Immigration can reunite families in Kentucky by allowing spouses, children and other family members of U.S. citizens to become citizens themselves. In some cases, though, leaving their home countries results in family separation, instead. Deportation is not the only threat. People seeking asylum could be at risk of being removed from their loved ones and detained thousands of miles apart.
Yes. The United States does have procedures in place whose purpose is to prevent entry by those who have committed atrocities against other humans or engaged in other human rights violations. It also has processes for removal should authorities learn that a person living in the United States was previously a violator. However, it can take many years for the process to play out and for the subject to avail him or herself of due process rights prior to removal. Immigration and Customs Enforcement recently reported on one such instance where a person who had lived legally in the United States was investigated and ultimately deported in early January, 2018 based on government findings of a serious nature.
Immigrants in Kentucky who do not have proper documentation may be wondering what the removal process is like, should the unthinkable happen. According to FindLaw, the process may begin with a Notice to Appear. This document is served to the immigrant, as well as being filed with the immigration court. The U.S. Immigration and Customs Enforcement is the federal agency that issues the notification.
If you live in Kentucky and are currently applying for a student visa, there are important pieces of information that you must know in order to facilitate a smoother process. Applying for visas can be complex even under the best of circumstances, and failure to submit all documentation in an accurate and timely manner could jeopardize your chances.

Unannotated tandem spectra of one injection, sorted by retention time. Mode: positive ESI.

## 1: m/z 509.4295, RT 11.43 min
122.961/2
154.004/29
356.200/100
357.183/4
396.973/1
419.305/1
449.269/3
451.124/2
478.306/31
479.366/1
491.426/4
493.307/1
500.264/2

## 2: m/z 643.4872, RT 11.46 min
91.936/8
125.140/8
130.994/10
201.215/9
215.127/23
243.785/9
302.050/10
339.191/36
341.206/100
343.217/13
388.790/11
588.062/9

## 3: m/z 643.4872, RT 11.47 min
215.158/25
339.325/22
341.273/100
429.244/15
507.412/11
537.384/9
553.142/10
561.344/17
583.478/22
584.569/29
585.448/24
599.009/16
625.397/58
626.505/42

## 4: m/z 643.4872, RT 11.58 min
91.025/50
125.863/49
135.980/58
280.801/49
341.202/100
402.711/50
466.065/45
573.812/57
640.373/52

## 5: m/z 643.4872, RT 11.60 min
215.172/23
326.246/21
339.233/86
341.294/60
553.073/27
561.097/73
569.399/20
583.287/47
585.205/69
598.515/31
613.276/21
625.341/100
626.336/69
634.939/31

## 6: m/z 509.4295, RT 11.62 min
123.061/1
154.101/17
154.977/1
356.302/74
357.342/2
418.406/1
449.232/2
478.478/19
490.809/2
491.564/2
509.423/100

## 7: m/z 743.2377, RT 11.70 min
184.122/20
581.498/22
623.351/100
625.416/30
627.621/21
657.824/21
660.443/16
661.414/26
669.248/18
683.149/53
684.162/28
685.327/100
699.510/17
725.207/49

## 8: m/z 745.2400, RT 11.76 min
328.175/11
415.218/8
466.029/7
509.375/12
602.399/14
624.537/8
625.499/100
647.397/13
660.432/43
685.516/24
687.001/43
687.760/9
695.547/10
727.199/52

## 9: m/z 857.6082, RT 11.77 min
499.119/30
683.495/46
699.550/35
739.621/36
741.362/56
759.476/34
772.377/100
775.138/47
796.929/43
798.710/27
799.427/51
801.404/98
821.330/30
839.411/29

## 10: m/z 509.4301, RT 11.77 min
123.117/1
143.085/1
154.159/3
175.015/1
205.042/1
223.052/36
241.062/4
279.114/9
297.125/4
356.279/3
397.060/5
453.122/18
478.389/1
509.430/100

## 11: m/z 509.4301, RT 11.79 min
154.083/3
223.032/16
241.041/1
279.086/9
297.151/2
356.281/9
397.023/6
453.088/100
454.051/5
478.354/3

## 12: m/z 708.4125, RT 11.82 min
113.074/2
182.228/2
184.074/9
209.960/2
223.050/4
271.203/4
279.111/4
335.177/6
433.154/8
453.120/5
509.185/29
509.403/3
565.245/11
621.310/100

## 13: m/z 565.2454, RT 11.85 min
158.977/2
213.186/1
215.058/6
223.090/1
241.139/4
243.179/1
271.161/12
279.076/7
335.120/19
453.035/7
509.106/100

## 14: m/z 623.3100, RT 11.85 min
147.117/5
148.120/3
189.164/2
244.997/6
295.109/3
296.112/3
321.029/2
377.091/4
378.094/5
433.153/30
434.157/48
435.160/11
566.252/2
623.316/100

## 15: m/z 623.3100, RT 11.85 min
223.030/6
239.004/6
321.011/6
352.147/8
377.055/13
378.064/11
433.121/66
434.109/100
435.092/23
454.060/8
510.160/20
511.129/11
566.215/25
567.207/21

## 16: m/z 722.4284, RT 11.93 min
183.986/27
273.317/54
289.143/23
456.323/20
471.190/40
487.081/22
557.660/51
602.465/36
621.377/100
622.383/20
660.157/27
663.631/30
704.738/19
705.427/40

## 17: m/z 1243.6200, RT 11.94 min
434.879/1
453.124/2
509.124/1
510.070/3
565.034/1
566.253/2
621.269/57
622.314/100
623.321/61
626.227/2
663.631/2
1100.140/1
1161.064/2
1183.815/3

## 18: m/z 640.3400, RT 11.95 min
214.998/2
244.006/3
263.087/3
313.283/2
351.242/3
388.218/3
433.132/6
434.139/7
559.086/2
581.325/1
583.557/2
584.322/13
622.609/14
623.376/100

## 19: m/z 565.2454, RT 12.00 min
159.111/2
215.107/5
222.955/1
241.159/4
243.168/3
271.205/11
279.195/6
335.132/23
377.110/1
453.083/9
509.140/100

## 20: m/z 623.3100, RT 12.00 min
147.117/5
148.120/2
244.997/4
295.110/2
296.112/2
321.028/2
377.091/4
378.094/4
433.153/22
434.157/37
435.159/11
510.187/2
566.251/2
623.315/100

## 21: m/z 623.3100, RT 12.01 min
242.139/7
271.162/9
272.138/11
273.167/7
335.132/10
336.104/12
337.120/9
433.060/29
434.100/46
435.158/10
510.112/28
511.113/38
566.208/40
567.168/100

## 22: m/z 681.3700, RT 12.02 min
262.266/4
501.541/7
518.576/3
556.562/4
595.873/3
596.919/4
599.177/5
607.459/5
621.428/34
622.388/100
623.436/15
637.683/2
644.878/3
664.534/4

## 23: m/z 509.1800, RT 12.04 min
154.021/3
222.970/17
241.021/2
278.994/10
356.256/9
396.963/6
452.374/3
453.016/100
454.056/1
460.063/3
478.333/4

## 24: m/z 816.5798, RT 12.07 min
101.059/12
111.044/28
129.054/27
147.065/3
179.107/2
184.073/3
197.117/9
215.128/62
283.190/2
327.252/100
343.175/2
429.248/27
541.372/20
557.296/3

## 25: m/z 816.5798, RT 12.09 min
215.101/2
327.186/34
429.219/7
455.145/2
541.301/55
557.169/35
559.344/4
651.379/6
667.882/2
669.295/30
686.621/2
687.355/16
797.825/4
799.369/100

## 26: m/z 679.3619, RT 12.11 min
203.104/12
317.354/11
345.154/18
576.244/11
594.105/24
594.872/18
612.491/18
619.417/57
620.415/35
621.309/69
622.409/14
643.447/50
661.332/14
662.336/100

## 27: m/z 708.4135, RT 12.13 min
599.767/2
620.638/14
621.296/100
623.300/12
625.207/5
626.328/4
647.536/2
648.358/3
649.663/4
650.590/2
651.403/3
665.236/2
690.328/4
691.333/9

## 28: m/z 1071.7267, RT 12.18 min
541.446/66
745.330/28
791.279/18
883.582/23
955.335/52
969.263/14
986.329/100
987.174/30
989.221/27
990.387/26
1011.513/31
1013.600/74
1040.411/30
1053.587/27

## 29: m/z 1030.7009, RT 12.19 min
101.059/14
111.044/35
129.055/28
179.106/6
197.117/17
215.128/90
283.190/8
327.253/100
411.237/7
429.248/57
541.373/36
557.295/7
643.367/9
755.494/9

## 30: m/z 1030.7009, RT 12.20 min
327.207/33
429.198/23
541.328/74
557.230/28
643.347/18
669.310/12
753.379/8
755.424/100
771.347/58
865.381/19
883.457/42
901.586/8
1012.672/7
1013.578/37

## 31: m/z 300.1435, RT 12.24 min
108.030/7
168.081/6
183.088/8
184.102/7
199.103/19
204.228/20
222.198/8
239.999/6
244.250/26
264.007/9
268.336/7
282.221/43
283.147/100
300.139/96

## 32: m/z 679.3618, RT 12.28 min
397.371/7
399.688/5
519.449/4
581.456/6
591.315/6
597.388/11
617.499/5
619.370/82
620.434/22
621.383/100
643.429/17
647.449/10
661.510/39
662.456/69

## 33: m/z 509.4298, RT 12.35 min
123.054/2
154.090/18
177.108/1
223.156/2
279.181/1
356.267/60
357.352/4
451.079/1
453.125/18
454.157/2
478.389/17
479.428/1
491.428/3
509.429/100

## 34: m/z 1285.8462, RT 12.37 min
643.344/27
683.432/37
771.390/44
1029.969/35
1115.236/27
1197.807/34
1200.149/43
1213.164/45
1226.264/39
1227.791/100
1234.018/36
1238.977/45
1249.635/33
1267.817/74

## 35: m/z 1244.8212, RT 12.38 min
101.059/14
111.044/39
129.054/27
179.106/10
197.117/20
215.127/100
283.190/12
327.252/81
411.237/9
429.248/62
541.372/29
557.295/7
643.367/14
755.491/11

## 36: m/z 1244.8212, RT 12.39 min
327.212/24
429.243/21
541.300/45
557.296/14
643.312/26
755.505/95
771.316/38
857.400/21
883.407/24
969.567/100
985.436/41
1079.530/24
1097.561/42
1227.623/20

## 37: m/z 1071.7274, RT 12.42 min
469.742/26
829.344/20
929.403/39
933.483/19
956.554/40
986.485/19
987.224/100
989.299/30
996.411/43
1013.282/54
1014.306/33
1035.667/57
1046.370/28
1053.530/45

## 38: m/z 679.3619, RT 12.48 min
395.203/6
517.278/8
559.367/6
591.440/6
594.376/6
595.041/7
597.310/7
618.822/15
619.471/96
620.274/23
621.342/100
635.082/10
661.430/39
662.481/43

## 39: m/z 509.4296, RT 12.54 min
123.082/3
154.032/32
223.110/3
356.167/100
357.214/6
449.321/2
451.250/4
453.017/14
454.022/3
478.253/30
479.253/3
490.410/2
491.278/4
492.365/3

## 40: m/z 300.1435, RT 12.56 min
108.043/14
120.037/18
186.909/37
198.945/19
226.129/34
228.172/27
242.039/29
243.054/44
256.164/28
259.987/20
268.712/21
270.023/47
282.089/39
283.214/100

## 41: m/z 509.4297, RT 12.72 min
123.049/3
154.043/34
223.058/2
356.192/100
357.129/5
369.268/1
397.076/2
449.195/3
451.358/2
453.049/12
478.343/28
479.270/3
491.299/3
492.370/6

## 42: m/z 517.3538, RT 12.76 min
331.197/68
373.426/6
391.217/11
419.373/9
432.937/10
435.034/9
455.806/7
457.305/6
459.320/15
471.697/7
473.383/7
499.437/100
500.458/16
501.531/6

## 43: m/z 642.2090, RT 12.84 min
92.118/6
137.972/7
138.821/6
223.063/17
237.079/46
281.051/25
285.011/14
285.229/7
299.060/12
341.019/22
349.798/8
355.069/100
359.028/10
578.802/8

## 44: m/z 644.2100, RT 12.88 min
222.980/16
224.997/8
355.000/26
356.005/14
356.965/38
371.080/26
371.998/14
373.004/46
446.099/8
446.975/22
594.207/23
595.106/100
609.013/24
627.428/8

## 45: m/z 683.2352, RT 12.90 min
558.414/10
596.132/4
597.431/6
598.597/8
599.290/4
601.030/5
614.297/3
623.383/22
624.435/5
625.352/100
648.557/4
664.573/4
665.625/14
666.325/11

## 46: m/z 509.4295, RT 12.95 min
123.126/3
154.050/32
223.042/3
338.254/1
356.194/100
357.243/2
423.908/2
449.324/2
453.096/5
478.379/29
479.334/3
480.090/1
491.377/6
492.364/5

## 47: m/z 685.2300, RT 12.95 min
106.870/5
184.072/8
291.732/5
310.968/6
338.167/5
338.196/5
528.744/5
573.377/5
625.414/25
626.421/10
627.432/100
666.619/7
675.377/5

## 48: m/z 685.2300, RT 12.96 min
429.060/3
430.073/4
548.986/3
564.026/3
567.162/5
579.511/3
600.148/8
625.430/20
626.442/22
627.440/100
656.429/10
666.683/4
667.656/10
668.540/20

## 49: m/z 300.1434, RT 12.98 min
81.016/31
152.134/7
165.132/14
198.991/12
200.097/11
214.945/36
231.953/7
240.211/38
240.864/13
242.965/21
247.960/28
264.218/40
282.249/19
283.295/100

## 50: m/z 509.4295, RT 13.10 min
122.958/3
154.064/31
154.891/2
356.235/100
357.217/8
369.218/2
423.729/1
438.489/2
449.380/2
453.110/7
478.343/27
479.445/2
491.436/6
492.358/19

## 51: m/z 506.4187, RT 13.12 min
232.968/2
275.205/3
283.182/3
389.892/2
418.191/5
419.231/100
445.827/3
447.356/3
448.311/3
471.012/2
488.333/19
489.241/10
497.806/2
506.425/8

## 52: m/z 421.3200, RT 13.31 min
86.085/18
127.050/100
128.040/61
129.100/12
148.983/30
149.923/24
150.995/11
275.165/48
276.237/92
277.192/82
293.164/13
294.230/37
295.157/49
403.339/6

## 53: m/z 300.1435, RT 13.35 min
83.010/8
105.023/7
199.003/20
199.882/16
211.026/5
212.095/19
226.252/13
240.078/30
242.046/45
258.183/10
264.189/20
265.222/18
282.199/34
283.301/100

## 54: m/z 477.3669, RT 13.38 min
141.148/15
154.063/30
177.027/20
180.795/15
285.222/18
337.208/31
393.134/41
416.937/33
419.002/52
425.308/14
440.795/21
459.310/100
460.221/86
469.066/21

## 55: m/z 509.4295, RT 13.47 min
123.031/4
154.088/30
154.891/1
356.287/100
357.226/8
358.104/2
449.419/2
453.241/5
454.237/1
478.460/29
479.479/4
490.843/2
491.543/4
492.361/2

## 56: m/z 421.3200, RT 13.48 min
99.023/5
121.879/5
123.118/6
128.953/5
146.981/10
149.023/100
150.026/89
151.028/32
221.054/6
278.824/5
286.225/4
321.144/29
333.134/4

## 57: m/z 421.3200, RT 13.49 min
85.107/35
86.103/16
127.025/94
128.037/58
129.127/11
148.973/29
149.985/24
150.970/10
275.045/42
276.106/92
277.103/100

The Wall Street Journal reports that the population in the federal government's prison system is expected to see a surge next year. The expected upswing is due to the Trump administration's efforts to arrest undocumented immigrants and drug offenders.
It is about a two-hour drive from Louisville to Daviess County, Kentucky. That is where a jailer recently told a local newspaper that Immigration and Customs Enforcement agents are increasingly making the trip to the county's jail to pick up undocumented immigrants held there.
From Louisville to New York City and from Silicon Valley to Texas, Florida and beyond, there is a grassroots effort by technology firms eager to help people resist President Donald Trump's immigration enforcement efforts. According to The Atlantic's tech publication CityLab, techies here in Louisville are working hard to ensure that our city continues to welcome immigrants.
The current political climate has made futures less certain for many immigrants in the United States. In 2017 we have seen an increase in investigations and arrests of immigrants by the Immigration and Customs Enforcement (ICE) police and the FBI.
We do not know if immigrant training is taking place yet in Kentucky, but recent news articles say some advocacy groups around the nation are trying to help undocumented immigrants prepare for the possibility that U.S. Immigration and Customs Enforcement officials (ICE) will one day knock on their doors.